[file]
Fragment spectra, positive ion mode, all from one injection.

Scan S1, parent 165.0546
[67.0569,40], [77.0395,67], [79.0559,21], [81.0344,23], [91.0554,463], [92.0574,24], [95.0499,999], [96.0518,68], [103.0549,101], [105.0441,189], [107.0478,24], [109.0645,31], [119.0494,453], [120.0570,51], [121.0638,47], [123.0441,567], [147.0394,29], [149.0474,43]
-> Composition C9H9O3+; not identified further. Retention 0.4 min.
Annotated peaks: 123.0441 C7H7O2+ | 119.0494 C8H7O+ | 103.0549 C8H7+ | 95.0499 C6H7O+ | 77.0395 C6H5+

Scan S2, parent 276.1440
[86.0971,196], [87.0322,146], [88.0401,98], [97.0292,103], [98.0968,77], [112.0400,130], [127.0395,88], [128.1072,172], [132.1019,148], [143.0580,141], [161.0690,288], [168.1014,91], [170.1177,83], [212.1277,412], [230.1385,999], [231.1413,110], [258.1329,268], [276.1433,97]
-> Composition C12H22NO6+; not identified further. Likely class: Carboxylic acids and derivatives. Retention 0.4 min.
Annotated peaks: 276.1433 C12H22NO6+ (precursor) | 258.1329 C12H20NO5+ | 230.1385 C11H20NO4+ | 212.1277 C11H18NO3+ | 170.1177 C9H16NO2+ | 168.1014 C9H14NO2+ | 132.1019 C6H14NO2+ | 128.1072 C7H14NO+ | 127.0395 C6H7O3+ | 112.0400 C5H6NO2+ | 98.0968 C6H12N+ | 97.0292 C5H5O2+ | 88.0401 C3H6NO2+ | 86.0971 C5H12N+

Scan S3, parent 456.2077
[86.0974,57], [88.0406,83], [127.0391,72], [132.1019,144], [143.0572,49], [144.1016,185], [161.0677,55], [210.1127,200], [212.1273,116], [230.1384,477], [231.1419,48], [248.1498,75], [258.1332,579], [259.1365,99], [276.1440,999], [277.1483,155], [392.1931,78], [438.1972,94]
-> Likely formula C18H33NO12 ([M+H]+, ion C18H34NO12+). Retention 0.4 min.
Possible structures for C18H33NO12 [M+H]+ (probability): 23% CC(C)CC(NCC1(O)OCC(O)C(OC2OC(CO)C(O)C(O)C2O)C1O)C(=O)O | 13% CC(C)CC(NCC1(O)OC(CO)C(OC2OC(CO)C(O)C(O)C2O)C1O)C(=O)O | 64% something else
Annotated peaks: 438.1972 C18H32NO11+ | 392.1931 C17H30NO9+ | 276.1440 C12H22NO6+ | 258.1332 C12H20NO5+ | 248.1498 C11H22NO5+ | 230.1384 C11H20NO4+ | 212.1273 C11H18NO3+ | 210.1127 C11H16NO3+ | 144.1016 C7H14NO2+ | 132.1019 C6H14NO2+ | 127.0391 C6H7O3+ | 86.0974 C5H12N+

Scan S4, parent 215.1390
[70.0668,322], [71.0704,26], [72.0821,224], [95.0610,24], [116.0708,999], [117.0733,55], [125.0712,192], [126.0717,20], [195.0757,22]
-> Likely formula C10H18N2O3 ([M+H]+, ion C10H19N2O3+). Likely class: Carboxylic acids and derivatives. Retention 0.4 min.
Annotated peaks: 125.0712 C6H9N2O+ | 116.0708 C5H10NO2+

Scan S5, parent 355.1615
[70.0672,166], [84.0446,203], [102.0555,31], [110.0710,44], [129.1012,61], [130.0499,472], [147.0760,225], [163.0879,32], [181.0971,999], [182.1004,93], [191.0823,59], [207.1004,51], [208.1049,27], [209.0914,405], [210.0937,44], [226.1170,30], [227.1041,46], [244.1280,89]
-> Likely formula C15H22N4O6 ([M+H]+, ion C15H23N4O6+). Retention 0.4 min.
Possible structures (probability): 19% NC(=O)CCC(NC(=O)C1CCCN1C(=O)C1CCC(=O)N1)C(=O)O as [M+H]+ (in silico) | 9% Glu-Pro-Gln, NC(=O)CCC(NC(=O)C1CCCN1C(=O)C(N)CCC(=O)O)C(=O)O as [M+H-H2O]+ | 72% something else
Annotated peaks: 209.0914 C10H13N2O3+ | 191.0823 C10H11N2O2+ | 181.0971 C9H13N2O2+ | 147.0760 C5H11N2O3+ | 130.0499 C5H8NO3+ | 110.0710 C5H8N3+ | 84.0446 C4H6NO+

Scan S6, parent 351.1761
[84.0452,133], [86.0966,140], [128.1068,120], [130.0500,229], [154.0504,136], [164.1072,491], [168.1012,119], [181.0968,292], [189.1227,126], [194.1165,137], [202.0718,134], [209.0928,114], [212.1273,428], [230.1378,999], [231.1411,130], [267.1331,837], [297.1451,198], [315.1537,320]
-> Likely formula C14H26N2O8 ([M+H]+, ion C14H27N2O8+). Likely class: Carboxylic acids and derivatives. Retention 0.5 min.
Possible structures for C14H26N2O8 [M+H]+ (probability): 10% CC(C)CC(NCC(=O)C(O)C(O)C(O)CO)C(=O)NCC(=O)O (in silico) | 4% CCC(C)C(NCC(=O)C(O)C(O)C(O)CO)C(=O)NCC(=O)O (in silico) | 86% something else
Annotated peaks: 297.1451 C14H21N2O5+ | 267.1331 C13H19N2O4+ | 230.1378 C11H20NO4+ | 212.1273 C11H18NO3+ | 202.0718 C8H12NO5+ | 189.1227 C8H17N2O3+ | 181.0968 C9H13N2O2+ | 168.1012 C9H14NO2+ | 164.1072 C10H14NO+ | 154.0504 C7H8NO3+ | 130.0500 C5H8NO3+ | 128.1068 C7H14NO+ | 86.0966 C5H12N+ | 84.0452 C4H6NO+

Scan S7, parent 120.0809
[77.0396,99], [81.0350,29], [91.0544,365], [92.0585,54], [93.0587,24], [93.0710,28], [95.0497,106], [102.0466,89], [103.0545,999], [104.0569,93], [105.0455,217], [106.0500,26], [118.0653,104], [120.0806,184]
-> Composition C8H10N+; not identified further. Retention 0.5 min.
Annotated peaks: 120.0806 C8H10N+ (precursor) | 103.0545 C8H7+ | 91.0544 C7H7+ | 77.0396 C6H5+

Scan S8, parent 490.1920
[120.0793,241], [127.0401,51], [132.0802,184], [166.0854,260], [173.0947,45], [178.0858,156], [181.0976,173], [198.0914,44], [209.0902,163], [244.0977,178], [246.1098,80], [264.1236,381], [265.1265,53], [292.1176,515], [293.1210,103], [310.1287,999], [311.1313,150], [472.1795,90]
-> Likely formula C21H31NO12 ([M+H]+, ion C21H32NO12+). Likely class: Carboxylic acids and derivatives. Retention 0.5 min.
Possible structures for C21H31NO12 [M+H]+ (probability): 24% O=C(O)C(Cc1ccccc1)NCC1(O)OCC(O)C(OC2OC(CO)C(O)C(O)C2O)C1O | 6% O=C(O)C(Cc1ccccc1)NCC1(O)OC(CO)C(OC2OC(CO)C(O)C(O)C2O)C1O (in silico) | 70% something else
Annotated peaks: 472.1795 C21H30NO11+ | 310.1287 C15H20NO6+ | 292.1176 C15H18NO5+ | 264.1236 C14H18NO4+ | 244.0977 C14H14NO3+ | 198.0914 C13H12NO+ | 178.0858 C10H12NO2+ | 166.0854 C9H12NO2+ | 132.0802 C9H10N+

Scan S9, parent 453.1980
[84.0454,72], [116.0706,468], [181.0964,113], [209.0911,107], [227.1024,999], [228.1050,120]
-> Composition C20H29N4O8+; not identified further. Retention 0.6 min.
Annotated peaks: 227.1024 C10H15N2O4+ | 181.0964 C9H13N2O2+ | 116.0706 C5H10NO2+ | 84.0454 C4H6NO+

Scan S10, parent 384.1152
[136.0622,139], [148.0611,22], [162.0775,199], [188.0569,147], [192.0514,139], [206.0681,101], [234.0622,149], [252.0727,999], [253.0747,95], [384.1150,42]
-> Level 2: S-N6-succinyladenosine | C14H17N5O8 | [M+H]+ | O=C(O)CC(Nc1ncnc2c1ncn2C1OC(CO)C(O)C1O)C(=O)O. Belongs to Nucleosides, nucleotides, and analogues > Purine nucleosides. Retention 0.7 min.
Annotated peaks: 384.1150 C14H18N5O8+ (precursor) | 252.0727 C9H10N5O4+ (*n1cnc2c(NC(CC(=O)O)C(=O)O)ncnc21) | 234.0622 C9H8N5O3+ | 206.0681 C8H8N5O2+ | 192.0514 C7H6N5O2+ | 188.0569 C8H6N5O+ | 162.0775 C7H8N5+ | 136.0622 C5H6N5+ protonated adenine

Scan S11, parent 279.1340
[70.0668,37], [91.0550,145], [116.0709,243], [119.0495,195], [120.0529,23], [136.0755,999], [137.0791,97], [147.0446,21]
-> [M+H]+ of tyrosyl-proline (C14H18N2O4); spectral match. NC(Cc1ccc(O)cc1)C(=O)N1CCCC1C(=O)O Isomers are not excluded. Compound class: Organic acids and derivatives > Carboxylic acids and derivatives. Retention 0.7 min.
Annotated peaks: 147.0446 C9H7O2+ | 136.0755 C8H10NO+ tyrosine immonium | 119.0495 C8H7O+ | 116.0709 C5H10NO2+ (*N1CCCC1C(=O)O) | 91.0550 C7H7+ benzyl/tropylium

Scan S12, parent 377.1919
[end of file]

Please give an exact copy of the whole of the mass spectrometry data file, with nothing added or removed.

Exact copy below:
Fragment spectra, positive ion mode, all from one injection.

Scan S1, parent 165.0546
[67.0569,40], [77.0395,67], [79.0559,21], [81.0344,23], [91.0554,463], [92.0574,24], [95.0499,999], [96.0518,68], [103.0549,101], [105.0441,189], [107.0478,24], [109.0645,31], [119.0494,453], [120.0570,51], [121.0638,47], [123.0441,567], [147.0394,29], [149.0474,43]
-> Composition C9H9O3+; not identified further. Retention 0.4 min.
Annotated peaks: 123.0441 C7H7O2+ | 119.0494 C8H7O+ | 103.0549 C8H7+ | 95.0499 C6H7O+ | 77.0395 C6H5+

Scan S2, parent 276.1440
[86.0971,196], [87.0322,146], [88.0401,98], [97.0292,103], [98.0968,77], [112.0400,130], [127.0395,88], [128.1072,172], [132.1019,148], [143.0580,141], [161.0690,288], [168.1014,91], [170.1177,83], [212.1277,412], [230.1385,999], [231.1413,110], [258.1329,268], [276.1433,97]
-> Composition C12H22NO6+; not identified further. Likely class: Carboxylic acids and derivatives. Retention 0.4 min.
Annotated peaks: 276.1433 C12H22NO6+ (precursor) | 258.1329 C12H20NO5+ | 230.1385 C11H20NO4+ | 212.1277 C11H18NO3+ | 170.1177 C9H16NO2+ | 168.1014 C9H14NO2+ | 132.1019 C6H14NO2+ | 128.1072 C7H14NO+ | 127.0395 C6H7O3+ | 112.0400 C5H6NO2+ | 98.0968 C6H12N+ | 97.0292 C5H5O2+ | 88.0401 C3H6NO2+ | 86.0971 C5H12N+

Scan S3, parent 456.2077
[86.0974,57], [88.0406,83], [127.0391,72], [132.1019,144], [143.0572,49], [144.1016,185], [161.0677,55], [210.1127,200], [212.1273,116], [230.1384,477], [231.1419,48], [248.1498,75], [258.1332,579], [259.1365,99], [276.1440,999], [277.1483,155], [392.1931,78], [438.1972,94]
-> Likely formula C18H33NO12 ([M+H]+, ion C18H34NO12+). Retention 0.4 min.
Possible structures for C18H33NO12 [M+H]+ (probability): 23% CC(C)CC(NCC1(O)OCC(O)C(OC2OC(CO)C(O)C(O)C2O)C1O)C(=O)O | 13% CC(C)CC(NCC1(O)OC(CO)C(OC2OC(CO)C(O)C(O)C2O)C1O)C(=O)O | 64% something else
Annotated peaks: 438.1972 C18H32NO11+ | 392.1931 C17H30NO9+ | 276.1440 C12H22NO6+ | 258.1332 C12H20NO5+ | 248.1498 C11H22NO5+ | 230.1384 C11H20NO4+ | 212.1273 C11H18NO3+ | 210.1127 C11H16NO3+ | 144.1016 C7H14NO2+ | 132.1019 C6H14NO2+ | 127.0391 C6H7O3+ | 86.0974 C5H12N+

Scan S4, parent 215.1390
[70.0668,322], [71.0704,26], [72.0821,224], [95.0610,24], [116.0708,999], [117.0733,55], [125.0712,192], [126.0717,20], [195.0757,22]
-> Likely formula C10H18N2O3 ([M+H]+, ion C10H19N2O3+). Likely class: Carboxylic acids and derivatives. Retention 0.4 min.
Annotated peaks: 125.0712 C6H9N2O+ | 116.0708 C5H10NO2+

Scan S5, parent 355.1615
[70.0672,166], [84.0446,203], [102.0555,31], [110.0710,44], [129.1012,61], [130.0499,472], [147.0760,225], [163.0879,32], [181.0971,999], [182.1004,93], [191.0823,59], [207.1004,51], [208.1049,27], [209.0914,405], [210.0937,44], [226.1170,30], [227.1041,46], [244.1280,89]
-> Likely formula C15H22N4O6 ([M+H]+, ion C15H23N4O6+). Retention 0.4 min.
Possible structures (probability): 19% NC(=O)CCC(NC(=O)C1CCCN1C(=O)C1CCC(=O)N1)C(=O)O as [M+H]+ (in silico) | 9% Glu-Pro-Gln, NC(=O)CCC(NC(=O)C1CCCN1C(=O)C(N)CCC(=O)O)C(=O)O as [M+H-H2O]+ | 72% something else
Annotated peaks: 209.0914 C10H13N2O3+ | 191.0823 C10H11N2O2+ | 181.0971 C9H13N2O2+ | 147.0760 C5H11N2O3+ | 130.0499 C5H8NO3+ | 110.0710 C5H8N3+ | 84.0446 C4H6NO+

Scan S6, parent 351.1761
[84.0452,133], [86.0966,140], [128.1068,120], [130.0500,229], [154.0504,136], [164.1072,491], [168.1012,119], [181.0968,292], [189.1227,126], [194.1165,137], [202.0718,134], [209.0928,114], [212.1273,428], [230.1378,999], [231.1411,130], [267.1331,837], [297.1451,198], [315.1537,320]
-> Likely formula C14H26N2O8 ([M+H]+, ion C14H27N2O8+). Likely class: Carboxylic acids and derivatives. Retention 0.5 min.
Possible structures for C14H26N2O8 [M+H]+ (probability): 10% CC(C)CC(NCC(=O)C(O)C(O)C(O)CO)C(=O)NCC(=O)O (in silico) | 4% CCC(C)C(NCC(=O)C(O)C(O)C(O)CO)C(=O)NCC(=O)O (in silico) | 86% something else
Annotated peaks: 297.1451 C14H21N2O5+ | 267.1331 C13H19N2O4+ | 230.1378 C11H20NO4+ | 212.1273 C11H18NO3+ | 202.0718 C8H12NO5+ | 189.1227 C8H17N2O3+ | 181.0968 C9H13N2O2+ | 168.1012 C9H14NO2+ | 164.1072 C10H14NO+ | 154.0504 C7H8NO3+ | 130.0500 C5H8NO3+ | 128.1068 C7H14NO+ | 86.0966 C5H12N+ | 84.0452 C4H6NO+

Scan S7, parent 120.0809
[77.0396,99], [81.0350,29], [91.0544,365], [92.0585,54], [93.0587,24], [93.0710,28], [95.0497,106], [102.0466,89], [103.0545,999], [104.0569,93], [105.0455,217], [106.0500,26], [118.0653,104], [120.0806,184]
-> Composition C8H10N+; not identified further. Retention 0.5 min.
Annotated peaks: 120.0806 C8H10N+ (precursor) | 103.0545 C8H7+ | 91.0544 C7H7+ | 77.0396 C6H5+

Scan S8, parent 490.1920
[120.0793,241], [127.0401,51], [132.0802,184], [166.0854,260], [173.0947,45], [178.0858,156], [181.0976,173], [198.0914,44], [209.0902,163], [244.0977,178], [246.1098,80], [264.1236,381], [265.1265,53], [292.1176,515], [293.1210,103], [310.1287,999], [311.1313,150], [472.1795,90]
-> Likely formula C21H31NO12 ([M+H]+, ion C21H32NO12+). Likely class: Carboxylic acids and derivatives. Retention 0.5 min.
Possible structures for C21H31NO12 [M+H]+ (probability): 24% O=C(O)C(Cc1ccccc1)NCC1(O)OCC(O)C(OC2OC(CO)C(O)C(O)C2O)C1O | 6% O=C(O)C(Cc1ccccc1)NCC1(O)OC(CO)C(OC2OC(CO)C(O)C(O)C2O)C1O (in silico) | 70% something else
Annotated peaks: 472.1795 C21H30NO11+ | 310.1287 C15H20NO6+ | 292.1176 C15H18NO5+ | 264.1236 C14H18NO4+ | 244.0977 C14H14NO3+ | 198.0914 C13H12NO+ | 178.0858 C10H12NO2+ | 166.0854 C9H12NO2+ | 132.0802 C9H10N+

Scan S9, parent 453.1980
[84.0454,72], [116.0706,468], [181.0964,113], [209.0911,107], [227.1024,999], [228.1050,120]
-> Composition C20H29N4O8+; not identified further. Retention 0.6 min.
Annotated peaks: 227.1024 C10H15N2O4+ | 181.0964 C9H13N2O2+ | 116.0706 C5H10NO2+ | 84.0454 C4H6NO+

Scan S10, parent 384.1152
[136.0622,139], [148.0611,22], [162.0775,199], [188.0569,147], [192.0514,139], [206.0681,101], [234.0622,149], [252.0727,999], [253.0747,95], [384.1150,42]
-> Level 2: S-N6-succinyladenosine | C14H17N5O8 | [M+H]+ | O=C(O)CC(Nc1ncnc2c1ncn2C1OC(CO)C(O)C1O)C(=O)O. Belongs to Nucleosides, nucleotides, and analogues > Purine nucleosides. Retention 0.7 min.
Annotated peaks: 384.1150 C14H18N5O8+ (precursor) | 252.0727 C9H10N5O4+ (*n1cnc2c(NC(CC(=O)O)C(=O)O)ncnc21) | 234.0622 C9H8N5O3+ | 206.0681 C8H8N5O2+ | 192.0514 C7H6N5O2+ | 188.0569 C8H6N5O+ | 162.0775 C7H8N5+ | 136.0622 C5H6N5+ protonated adenine

Scan S11, parent 279.1340
[70.0668,37], [91.0550,145], [116.0709,243], [119.0495,195], [120.0529,23], [136.0755,999], [137.0791,97], [147.0446,21]
-> [M+H]+ of tyrosyl-proline (C14H18N2O4); spectral match. NC(Cc1ccc(O)cc1)C(=O)N1CCCC1C(=O)O Isomers are not excluded. Compound class: Organic acids and derivatives > Carboxylic acids and derivatives. Retention 0.7 min.
Annotated peaks: 147.0446 C9H7O2+ | 136.0755 C8H10NO+ tyrosine immonium | 119.0495 C8H7O+ | 116.0709 C5H10NO2+ (*N1CCCC1C(=O)O) | 91.0550 C7H7+ benzyl/tropylium

Scan S12, parent 377.1919